Actually it is worse than you think because those cars if they ever go into production will suck a large about of the stuff needed to make laptop and cell phone batteries out of the market. The good news is that when granny can’t afford hearing aid batteries something might be done. Hearing aid battery stamps.

    • August 30, 2013 at 10:22 pm

      A good point, Musk.

      I think the bottom line here is that if there was a real market for these things, the market would produce them. The fact that they all require “incentives” – that is, government subsidies and so on – is proof positive that insufficient demand exists and that whatever demand does exist is probably artificial and would disappear absent the supports.

  5. Bill
    August 30, 2013 at 8:39 pm

    “hush up about the emissions produced by electric utility plants, the toxic effluents associated with manufacturing hundreds of pounds of batteries”

    But it’s easier to control emissions from thousands of power plants vs. tens of millions of vehicles.

    And what toxic effluents are associated with the production of lithium-based traction batteries?

    Were you referring to the lead-acid starter batteries used in conventional vehicles?

    An EV wouldn’t need one of the above.

    • August 30, 2013 at 10:01 pm

      Hi Bill,

      Point the first: Tailpipe emissions from current IC cars are virtually nil – unless you include C02, which is an inert gas and not even considered an “emission” insofar as EPA/DOT regs.

      Point the second: It’s an open question whether the “elsewhere emissions” produced by coal-oil fired utility plants are less (or more) on a per-electric-vehicle basis – than the emissions from the tailpipe of IC cars.

      Point the third: Hybrids and EVs have hundreds of pounds of batteries – as opposed to the 50-75 pounds or so for the starter battery in an IC car. The materials used – NmiH vcs. lead acid – are different, but all are toxic and involve lots of land-rape to get and then disposal issues at the end of their service lives.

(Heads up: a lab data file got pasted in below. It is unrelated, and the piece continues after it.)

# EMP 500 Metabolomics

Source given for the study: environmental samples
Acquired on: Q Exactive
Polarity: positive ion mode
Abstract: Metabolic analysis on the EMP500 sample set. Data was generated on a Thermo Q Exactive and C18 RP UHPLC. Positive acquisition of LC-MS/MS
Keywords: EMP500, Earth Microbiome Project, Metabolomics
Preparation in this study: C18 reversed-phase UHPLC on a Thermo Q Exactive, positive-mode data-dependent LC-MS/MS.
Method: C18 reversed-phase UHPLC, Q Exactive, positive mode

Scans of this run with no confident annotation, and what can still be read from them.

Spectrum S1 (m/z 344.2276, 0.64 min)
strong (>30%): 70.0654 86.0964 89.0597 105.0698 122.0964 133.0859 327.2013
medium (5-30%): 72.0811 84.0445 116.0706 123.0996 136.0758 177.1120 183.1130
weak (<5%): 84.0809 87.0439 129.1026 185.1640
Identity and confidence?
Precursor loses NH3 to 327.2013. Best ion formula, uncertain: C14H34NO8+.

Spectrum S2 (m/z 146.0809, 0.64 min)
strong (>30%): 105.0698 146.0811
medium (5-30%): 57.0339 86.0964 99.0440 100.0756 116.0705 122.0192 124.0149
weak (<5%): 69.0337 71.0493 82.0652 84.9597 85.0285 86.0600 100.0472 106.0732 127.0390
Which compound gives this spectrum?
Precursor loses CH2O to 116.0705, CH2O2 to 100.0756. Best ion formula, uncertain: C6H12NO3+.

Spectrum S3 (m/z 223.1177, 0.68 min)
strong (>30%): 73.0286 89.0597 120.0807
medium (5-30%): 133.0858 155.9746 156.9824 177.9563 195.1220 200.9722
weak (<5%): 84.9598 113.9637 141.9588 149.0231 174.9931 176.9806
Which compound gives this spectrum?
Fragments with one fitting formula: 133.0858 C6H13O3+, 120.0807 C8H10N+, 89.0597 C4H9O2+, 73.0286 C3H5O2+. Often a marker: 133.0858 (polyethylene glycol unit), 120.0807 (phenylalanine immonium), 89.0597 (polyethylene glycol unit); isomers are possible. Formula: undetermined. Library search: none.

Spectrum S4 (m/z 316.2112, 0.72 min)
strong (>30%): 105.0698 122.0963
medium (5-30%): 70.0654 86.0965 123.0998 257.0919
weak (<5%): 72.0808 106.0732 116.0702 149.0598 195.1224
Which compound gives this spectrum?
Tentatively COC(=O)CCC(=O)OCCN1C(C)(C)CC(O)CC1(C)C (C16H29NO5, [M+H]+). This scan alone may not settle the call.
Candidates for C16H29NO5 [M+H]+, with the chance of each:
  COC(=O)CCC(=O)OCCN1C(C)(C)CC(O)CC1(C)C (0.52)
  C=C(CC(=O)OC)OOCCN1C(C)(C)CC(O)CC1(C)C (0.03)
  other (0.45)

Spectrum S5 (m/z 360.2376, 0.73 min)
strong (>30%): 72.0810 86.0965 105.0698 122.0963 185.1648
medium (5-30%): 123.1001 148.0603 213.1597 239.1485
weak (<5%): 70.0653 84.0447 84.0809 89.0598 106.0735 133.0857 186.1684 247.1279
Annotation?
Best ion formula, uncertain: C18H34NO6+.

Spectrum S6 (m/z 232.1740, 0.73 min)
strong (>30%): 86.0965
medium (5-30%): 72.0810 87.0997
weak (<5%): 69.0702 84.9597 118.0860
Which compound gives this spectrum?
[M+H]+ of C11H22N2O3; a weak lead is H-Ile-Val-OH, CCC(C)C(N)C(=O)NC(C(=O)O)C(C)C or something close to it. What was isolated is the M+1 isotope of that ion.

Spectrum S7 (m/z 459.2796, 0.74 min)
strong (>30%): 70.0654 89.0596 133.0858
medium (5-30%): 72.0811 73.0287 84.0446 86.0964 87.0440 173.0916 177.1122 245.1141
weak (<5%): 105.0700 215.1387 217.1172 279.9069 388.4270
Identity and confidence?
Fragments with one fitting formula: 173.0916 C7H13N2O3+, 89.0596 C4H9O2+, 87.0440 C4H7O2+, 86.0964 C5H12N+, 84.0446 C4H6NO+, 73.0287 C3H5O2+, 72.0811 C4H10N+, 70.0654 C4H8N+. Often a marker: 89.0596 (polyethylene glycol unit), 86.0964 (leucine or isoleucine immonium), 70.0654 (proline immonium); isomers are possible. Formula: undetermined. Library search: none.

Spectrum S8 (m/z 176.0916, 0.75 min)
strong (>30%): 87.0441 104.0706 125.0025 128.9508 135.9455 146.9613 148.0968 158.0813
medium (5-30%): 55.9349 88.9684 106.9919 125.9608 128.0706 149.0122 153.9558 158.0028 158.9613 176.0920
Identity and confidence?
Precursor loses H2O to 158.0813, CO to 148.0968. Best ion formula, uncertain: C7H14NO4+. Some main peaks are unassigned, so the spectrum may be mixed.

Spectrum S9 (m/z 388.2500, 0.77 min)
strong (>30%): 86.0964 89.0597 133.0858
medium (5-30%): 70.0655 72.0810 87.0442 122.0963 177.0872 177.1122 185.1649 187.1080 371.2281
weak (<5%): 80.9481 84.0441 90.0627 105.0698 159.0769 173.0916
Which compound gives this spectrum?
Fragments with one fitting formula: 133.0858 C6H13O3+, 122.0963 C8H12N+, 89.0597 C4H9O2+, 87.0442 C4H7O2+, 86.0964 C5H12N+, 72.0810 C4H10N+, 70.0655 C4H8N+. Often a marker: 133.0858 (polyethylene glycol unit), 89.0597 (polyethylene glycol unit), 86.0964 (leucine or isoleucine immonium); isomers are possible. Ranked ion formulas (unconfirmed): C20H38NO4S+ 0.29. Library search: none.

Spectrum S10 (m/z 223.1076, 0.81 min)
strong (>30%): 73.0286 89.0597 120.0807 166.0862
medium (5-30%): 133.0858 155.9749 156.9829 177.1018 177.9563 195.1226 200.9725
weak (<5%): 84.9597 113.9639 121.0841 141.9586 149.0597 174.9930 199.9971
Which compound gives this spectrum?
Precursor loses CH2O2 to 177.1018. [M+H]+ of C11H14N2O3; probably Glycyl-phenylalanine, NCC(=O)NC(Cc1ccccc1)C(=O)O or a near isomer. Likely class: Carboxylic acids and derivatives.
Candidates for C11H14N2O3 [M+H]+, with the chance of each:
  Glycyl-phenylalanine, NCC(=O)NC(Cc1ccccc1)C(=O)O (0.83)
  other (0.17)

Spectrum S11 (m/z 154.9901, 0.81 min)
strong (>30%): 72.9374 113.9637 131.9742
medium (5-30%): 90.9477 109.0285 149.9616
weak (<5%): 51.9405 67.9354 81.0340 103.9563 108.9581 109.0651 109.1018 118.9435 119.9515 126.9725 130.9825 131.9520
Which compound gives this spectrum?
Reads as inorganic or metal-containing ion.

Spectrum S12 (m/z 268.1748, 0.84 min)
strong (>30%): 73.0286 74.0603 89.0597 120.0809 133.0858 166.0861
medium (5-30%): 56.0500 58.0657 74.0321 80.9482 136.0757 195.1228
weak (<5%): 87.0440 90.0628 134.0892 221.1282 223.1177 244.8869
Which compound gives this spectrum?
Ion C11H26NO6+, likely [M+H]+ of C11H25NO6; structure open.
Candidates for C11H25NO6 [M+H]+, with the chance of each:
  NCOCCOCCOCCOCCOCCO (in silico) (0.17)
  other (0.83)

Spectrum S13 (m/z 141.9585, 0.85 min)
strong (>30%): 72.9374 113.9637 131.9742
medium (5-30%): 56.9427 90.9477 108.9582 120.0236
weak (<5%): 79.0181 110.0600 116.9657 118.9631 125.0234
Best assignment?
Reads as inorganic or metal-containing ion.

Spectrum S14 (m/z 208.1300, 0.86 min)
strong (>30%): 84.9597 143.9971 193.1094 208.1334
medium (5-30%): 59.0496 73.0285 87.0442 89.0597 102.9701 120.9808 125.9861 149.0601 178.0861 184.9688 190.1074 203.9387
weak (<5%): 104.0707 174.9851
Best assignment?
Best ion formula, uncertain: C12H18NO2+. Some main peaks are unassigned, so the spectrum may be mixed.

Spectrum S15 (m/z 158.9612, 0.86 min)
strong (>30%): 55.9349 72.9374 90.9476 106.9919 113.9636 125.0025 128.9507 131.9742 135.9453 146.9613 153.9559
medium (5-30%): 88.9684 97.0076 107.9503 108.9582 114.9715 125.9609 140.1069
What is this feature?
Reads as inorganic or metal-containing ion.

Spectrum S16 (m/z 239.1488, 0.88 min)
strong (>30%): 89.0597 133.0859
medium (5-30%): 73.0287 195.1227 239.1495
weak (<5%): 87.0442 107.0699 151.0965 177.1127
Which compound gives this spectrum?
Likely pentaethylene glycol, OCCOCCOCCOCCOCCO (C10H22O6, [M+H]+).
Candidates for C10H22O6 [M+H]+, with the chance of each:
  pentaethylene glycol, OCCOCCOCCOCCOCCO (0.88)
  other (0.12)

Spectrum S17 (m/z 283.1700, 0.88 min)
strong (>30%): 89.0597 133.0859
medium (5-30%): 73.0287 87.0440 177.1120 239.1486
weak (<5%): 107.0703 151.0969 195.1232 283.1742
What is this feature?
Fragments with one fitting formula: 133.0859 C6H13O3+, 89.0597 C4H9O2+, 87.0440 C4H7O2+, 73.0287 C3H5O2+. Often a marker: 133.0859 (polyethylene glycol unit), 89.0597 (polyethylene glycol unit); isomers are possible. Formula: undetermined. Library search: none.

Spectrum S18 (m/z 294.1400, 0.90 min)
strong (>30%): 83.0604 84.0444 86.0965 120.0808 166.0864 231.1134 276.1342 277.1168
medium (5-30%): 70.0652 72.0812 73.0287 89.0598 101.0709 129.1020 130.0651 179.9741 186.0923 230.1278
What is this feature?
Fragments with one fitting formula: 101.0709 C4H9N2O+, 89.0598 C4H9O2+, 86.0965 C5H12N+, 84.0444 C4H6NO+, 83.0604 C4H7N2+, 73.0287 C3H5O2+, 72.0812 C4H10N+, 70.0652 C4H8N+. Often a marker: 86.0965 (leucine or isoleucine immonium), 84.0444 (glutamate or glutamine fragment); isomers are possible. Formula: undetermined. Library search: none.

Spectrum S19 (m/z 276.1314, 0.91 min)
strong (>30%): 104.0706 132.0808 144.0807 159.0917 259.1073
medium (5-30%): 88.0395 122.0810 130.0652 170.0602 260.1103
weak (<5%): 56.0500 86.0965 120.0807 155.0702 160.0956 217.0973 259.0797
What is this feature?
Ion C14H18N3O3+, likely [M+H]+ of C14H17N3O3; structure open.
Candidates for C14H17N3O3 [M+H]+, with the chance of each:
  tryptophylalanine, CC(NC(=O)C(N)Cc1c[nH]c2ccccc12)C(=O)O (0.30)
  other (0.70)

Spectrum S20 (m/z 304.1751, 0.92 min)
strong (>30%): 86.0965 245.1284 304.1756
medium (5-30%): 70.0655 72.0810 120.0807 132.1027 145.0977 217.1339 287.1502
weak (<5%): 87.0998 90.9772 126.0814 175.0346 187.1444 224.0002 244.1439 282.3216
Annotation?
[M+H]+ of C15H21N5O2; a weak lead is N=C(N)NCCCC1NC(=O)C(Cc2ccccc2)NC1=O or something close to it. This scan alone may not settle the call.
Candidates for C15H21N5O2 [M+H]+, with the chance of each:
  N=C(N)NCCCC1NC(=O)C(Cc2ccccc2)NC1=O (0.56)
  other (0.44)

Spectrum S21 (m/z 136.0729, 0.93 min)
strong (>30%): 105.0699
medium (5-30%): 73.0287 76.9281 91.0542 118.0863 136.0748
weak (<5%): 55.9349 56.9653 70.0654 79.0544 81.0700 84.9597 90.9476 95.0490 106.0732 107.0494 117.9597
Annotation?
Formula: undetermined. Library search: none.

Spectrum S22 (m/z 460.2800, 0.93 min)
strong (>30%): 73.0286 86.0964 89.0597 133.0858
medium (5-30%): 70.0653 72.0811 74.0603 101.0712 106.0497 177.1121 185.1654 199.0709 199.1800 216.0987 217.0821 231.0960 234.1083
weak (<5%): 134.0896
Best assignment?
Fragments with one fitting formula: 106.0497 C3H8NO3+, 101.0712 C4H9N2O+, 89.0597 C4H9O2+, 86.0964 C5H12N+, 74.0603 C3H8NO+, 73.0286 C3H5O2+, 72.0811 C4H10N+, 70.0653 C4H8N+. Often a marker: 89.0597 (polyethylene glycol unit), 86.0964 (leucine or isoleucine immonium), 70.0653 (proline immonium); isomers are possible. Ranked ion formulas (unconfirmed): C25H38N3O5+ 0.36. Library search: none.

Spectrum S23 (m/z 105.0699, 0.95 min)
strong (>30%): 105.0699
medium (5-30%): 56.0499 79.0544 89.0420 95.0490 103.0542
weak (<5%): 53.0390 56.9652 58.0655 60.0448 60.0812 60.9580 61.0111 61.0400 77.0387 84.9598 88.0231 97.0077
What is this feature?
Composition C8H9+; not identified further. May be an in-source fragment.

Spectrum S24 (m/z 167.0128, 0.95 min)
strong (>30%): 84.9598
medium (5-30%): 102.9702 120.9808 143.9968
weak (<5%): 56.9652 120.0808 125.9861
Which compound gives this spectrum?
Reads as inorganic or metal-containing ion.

Last point: EVs are not efficient in most contexts. You pay a tremendous price premium up front relative to a comparable IC car that will take years to work off. Meanwhile, you must live with significant everyday hassles – such as limited range, lengthy recharge times; reduced performance in adverse weather, etc.

      I have no objection to trying to make electric cars that make sense. I object to subsidizing those that don’t!

      • Bill
        August 31, 2013 at 3:29 pm

        For EVs NiMH batteries are obsolete – everyone’s switching to lithium-based formulations – and there’s nothing toxic about lithium AFAIK, especially compared to smelting lead.

        If you’re worried about land rape consider what it takes to get oil sands or shale into a refine-able liquid ‘crude’, to then turn into refined gasoline to burn in a 25% efficient naturally-aspirated production ICE.

        We’re pretty much at the end of efficiency improvements to the traditional ICE – even adding turbos as in Ford’s EcoBoost doesn’t do much to improve mpg, though it sure increases complexity, as you’ve noted.

        Personal transportation will gradually electrify – the next federal requirement will likely be a ‘start-stop’ belt-alternator-starter hybrid system.

        IIRC, Chevy is already putting one of those (that you can’t turn off) into one of its 2014 models.

        • Jean
          September 1, 2013 at 3:52 am

          Lithium is a Family-I metal.
          Highly reactive, used to treat mental patients.

          Getting it into the environment? BAD mojo. Toxic. Deadly.

          You think this is LESS of a problem than burning hydrocarbons?

          Worse, it sounds like you’re HAPPY the government is working to destroy free-market enterprise by mandating what a person can and cannot buy.

          Please tell me you’re near Boston, so I can stick a shiv in you. I do not ascribe to the NAP, as in the case of a rabid dog: I shoot the dog on sight, whereas NAP would state I can’t morally do so until it attacks me.

          This is where I diverge from the majority he; it will likely become more pronounced as I see more rabid dogs walking the streets, and realize the only one who WOULD clean up – is me.

          This way, little doggy… The doctor will see you now, he’s just reloaded…